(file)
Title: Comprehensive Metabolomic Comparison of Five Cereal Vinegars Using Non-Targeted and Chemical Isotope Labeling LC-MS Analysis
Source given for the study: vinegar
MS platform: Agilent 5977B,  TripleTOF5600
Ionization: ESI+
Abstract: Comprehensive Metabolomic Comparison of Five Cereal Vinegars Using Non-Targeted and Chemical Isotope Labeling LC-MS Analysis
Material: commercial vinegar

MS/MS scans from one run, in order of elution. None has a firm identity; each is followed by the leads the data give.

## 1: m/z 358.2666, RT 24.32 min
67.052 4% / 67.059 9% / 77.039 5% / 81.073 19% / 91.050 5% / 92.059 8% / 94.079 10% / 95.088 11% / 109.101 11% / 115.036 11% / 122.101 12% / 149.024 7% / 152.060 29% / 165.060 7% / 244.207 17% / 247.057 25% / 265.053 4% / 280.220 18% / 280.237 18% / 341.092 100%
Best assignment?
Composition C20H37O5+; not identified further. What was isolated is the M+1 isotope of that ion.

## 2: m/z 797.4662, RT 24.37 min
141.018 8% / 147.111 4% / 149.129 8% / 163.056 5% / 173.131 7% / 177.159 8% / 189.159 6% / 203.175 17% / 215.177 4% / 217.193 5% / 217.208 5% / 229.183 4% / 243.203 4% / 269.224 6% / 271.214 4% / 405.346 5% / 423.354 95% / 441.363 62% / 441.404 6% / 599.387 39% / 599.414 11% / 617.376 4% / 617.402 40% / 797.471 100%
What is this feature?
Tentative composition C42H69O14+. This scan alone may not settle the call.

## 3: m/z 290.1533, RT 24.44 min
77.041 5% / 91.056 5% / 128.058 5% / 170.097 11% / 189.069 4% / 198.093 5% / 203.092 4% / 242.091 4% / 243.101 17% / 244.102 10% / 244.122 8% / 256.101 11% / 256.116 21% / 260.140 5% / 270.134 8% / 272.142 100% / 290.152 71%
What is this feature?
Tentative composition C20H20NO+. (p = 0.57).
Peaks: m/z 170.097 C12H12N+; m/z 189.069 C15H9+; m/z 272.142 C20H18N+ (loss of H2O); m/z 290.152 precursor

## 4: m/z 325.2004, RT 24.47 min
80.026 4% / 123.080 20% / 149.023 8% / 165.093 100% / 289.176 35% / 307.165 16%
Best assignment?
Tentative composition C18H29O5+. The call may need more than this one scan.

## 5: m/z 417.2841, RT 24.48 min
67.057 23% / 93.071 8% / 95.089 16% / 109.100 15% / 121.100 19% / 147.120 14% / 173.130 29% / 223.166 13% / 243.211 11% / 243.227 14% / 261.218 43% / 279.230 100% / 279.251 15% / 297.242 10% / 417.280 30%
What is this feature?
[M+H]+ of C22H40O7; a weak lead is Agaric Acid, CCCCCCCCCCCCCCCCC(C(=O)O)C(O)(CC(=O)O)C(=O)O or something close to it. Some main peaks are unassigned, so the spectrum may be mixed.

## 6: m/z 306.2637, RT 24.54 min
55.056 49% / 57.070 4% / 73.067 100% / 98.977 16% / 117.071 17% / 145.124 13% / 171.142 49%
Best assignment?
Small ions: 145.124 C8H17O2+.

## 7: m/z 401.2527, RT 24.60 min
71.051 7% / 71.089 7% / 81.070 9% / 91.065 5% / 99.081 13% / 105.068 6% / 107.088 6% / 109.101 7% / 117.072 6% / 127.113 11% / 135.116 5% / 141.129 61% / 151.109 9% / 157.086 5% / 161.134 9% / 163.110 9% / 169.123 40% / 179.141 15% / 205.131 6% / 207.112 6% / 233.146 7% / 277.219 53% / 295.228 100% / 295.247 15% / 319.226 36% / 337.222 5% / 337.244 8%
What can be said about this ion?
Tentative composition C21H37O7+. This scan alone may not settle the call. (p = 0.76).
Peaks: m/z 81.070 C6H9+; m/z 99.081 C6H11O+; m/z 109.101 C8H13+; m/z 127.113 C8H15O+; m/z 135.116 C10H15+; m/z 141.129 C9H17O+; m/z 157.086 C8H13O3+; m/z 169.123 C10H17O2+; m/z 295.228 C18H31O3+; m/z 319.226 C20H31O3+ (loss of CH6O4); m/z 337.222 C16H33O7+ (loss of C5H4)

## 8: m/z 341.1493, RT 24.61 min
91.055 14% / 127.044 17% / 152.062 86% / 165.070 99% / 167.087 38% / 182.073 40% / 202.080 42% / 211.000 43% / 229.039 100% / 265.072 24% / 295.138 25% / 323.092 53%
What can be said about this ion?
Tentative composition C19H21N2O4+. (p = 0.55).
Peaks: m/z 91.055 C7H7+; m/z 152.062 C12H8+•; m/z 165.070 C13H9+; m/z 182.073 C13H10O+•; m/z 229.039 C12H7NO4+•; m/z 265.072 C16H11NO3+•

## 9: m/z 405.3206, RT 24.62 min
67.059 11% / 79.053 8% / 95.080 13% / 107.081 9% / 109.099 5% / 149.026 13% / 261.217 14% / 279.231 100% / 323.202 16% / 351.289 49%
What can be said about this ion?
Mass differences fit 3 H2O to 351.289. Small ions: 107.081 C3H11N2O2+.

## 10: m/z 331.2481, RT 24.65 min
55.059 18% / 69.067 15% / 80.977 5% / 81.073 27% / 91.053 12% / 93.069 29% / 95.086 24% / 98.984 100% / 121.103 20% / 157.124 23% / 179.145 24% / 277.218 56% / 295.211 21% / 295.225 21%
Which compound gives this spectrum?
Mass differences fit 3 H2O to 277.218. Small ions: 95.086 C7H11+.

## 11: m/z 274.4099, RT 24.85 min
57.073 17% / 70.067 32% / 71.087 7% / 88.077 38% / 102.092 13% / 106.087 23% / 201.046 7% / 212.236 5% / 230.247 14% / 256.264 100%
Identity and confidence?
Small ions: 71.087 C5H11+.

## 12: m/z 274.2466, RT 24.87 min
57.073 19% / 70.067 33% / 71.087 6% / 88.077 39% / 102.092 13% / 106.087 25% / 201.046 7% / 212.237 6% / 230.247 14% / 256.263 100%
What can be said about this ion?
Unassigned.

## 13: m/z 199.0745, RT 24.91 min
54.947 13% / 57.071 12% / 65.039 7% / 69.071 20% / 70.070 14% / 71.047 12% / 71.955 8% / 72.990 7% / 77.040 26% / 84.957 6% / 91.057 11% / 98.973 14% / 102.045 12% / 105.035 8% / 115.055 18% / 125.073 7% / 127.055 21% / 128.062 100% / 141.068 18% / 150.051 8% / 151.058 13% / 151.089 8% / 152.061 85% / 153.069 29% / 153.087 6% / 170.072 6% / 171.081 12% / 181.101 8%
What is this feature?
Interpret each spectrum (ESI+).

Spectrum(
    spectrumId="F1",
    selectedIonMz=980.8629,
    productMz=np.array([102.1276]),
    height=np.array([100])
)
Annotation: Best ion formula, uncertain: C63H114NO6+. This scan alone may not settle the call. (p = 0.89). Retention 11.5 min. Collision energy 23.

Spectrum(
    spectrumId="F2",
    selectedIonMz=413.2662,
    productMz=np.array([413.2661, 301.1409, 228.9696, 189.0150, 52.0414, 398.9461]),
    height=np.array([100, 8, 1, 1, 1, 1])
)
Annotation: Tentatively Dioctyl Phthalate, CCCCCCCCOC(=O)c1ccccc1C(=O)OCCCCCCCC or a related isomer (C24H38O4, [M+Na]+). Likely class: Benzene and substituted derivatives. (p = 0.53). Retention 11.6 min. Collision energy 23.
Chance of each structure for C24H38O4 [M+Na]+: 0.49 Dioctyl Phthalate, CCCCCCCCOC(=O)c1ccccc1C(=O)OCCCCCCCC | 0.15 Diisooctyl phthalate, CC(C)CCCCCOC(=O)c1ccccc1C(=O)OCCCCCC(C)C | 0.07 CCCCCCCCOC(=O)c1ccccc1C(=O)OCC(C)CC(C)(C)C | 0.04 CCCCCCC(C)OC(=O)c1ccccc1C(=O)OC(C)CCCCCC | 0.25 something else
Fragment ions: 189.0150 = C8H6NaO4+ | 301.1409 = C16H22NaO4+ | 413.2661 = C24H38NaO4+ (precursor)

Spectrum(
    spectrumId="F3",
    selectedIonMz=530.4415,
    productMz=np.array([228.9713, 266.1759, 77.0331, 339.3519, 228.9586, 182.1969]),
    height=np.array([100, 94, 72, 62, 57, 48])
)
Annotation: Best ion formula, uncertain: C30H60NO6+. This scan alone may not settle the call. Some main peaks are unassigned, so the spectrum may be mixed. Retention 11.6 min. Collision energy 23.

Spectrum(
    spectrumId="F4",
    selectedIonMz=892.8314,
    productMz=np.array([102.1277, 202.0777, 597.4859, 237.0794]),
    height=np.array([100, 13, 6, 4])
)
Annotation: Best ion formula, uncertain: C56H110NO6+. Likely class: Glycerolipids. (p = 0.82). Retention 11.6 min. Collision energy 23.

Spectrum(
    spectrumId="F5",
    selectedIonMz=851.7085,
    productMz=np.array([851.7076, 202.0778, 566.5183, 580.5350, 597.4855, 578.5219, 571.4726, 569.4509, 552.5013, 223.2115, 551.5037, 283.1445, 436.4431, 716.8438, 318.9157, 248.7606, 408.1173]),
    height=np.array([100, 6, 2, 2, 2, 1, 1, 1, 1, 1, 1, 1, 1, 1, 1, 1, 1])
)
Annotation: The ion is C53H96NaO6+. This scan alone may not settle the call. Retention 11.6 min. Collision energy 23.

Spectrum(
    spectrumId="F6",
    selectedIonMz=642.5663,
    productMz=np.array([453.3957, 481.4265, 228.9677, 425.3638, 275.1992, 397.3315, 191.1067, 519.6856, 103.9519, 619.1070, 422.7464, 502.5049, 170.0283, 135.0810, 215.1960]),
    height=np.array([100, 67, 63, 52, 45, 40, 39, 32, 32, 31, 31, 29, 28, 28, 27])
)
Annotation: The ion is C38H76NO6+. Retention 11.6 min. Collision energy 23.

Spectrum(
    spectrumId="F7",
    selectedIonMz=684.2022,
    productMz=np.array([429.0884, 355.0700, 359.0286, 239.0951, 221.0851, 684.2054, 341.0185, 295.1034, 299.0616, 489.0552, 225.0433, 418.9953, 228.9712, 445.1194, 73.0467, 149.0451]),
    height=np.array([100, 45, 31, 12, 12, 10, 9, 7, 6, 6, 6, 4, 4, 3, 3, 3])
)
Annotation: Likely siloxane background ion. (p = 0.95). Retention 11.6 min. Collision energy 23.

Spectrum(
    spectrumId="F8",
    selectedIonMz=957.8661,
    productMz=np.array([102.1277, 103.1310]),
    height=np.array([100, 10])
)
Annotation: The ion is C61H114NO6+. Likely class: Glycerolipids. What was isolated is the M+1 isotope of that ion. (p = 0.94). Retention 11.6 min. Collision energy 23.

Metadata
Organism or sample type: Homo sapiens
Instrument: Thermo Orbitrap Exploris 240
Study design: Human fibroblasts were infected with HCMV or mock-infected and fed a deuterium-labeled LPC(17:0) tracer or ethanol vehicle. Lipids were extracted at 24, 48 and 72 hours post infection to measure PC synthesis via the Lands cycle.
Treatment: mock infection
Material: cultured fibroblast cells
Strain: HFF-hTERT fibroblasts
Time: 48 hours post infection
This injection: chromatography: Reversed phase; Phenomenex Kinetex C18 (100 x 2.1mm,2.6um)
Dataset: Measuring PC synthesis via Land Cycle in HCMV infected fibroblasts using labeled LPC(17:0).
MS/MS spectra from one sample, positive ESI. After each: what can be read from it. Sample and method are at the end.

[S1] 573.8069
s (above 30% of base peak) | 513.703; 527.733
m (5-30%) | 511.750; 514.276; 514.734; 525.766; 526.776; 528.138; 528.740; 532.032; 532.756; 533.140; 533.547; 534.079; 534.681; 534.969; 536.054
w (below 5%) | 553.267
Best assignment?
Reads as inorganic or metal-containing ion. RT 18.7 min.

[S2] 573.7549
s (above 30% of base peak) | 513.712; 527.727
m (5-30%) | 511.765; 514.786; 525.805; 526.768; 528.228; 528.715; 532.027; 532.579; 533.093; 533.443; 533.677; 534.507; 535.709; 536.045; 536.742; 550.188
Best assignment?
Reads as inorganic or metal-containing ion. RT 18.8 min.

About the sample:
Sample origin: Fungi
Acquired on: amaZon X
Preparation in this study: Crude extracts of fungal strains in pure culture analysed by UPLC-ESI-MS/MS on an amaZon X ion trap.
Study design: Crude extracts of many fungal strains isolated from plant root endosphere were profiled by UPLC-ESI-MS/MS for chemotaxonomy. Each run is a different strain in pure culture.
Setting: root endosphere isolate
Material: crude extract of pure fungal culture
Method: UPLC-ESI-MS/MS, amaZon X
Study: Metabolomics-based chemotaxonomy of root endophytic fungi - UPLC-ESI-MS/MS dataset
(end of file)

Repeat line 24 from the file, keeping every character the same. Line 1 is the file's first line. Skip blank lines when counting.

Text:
Tentative composition C18H29O5+. The call may need more than this one scan.